Do you worry your career will suffer because you took time off to raise your kids?
My focus is on my family, first and foremost, but I also stay engaged and active in community affairs and organisations that are important to me. I would hope when the time comes for me to return to the workforce, I find an organisation that is understanding of my decision to stay at home and raise my children from birth, one that recognises the challenges of the job I do now and the benefits of what I have learned through this experience, regardless of how unorthodox it may seem.
4 of 8
Dan Janzen, 50, freelance copywriter and father to a 15-year-old son and 12-year-old daughter
Brooklyn, NY

What kinds of kids activities or organisations are you involved in?
I got increasingly involved in my kids' elementary school (PS 295 in Brooklyn) during their time there. It started with the School Leadership Team (where I ended up serving for five years), which seemed like a fairly simple way to get involved, as well as helping in the library, and then expanded into helping to start and run a farmer's market at the school, photographing school events, writing grant applications, editing the weekly bulletin, running the website and social media accounts, and eventually serving for two years as PTA president. By the time my daughter graduated I was ready for a break, but after a couple of years off I find myself gearing up to serve on the SLT of my son's high school (Millennium Brooklyn).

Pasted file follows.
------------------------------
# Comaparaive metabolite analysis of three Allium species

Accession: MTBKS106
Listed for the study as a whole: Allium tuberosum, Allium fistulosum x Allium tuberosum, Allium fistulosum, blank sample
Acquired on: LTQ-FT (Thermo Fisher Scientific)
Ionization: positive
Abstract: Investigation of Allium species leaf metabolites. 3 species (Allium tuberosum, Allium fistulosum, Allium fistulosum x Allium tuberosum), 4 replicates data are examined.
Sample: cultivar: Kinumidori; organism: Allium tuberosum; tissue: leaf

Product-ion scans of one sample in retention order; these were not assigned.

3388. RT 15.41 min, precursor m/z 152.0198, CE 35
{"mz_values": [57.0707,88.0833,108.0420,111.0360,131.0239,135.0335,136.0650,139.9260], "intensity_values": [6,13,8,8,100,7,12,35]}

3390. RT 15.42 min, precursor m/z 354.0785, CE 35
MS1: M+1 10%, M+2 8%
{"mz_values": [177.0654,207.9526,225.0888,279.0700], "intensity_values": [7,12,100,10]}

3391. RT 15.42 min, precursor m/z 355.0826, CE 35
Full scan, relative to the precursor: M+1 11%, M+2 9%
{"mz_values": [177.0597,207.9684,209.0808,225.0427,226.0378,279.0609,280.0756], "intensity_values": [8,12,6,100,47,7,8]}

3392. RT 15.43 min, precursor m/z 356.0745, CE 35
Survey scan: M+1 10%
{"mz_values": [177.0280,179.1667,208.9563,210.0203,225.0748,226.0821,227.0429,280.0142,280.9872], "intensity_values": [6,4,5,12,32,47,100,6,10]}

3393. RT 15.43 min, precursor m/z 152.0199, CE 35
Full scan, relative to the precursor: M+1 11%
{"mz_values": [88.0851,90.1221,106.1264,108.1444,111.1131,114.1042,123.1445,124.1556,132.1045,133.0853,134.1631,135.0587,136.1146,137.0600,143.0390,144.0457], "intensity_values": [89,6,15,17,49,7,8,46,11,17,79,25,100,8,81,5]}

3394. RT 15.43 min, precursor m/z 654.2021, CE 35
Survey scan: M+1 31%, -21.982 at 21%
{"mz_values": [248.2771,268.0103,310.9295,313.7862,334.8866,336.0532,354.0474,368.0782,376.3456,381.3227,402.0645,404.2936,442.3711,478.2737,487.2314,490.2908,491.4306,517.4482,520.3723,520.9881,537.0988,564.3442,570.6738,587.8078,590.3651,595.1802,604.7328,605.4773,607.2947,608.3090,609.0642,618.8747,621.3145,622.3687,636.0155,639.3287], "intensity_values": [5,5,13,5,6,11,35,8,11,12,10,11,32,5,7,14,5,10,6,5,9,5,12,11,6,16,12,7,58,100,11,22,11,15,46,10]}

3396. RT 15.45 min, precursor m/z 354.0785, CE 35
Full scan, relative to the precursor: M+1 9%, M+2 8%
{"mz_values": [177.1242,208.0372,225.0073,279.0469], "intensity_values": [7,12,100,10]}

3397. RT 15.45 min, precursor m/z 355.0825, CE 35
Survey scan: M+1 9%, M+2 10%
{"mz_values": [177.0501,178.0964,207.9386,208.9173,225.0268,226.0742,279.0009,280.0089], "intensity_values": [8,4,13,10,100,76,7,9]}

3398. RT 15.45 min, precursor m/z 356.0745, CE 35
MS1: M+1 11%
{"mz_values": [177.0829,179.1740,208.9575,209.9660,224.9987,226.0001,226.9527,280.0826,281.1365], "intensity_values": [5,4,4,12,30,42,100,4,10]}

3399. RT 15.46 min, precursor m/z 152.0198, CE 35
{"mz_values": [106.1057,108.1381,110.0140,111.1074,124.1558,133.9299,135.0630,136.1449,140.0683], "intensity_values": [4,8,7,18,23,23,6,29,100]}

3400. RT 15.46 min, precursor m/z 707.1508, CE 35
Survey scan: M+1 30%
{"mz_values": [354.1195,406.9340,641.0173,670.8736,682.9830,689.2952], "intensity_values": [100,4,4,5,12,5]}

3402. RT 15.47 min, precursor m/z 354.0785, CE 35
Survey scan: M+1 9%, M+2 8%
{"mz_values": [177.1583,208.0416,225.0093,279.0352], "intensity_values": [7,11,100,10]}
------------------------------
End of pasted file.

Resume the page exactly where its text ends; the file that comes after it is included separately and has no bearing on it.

Do you find it's mostly moms who volunteer?
In my experience it's been about 90% mums. There might be another dad or two in the room, but rarely more than that. I kept trying to get more dads involved — for one thing, it's a big enough challenge without having half your potential volunteers rule it out —but it was an uphill battle to say the least. In all fairness, many of the more involved mums were stay-at-home or worked part-time, while the dads tended to work full-time, but still — there were plenty of highly involved mums with full-time jobs, and plenty of uninterested dads with time on their hands. I think a lot of it comes down to the influence of traditional gender roles and stereotypes. Most dads think of PTA as something for their wives to do while they stick to coaching and such.

How do you juggle it all and manage to balance work and family?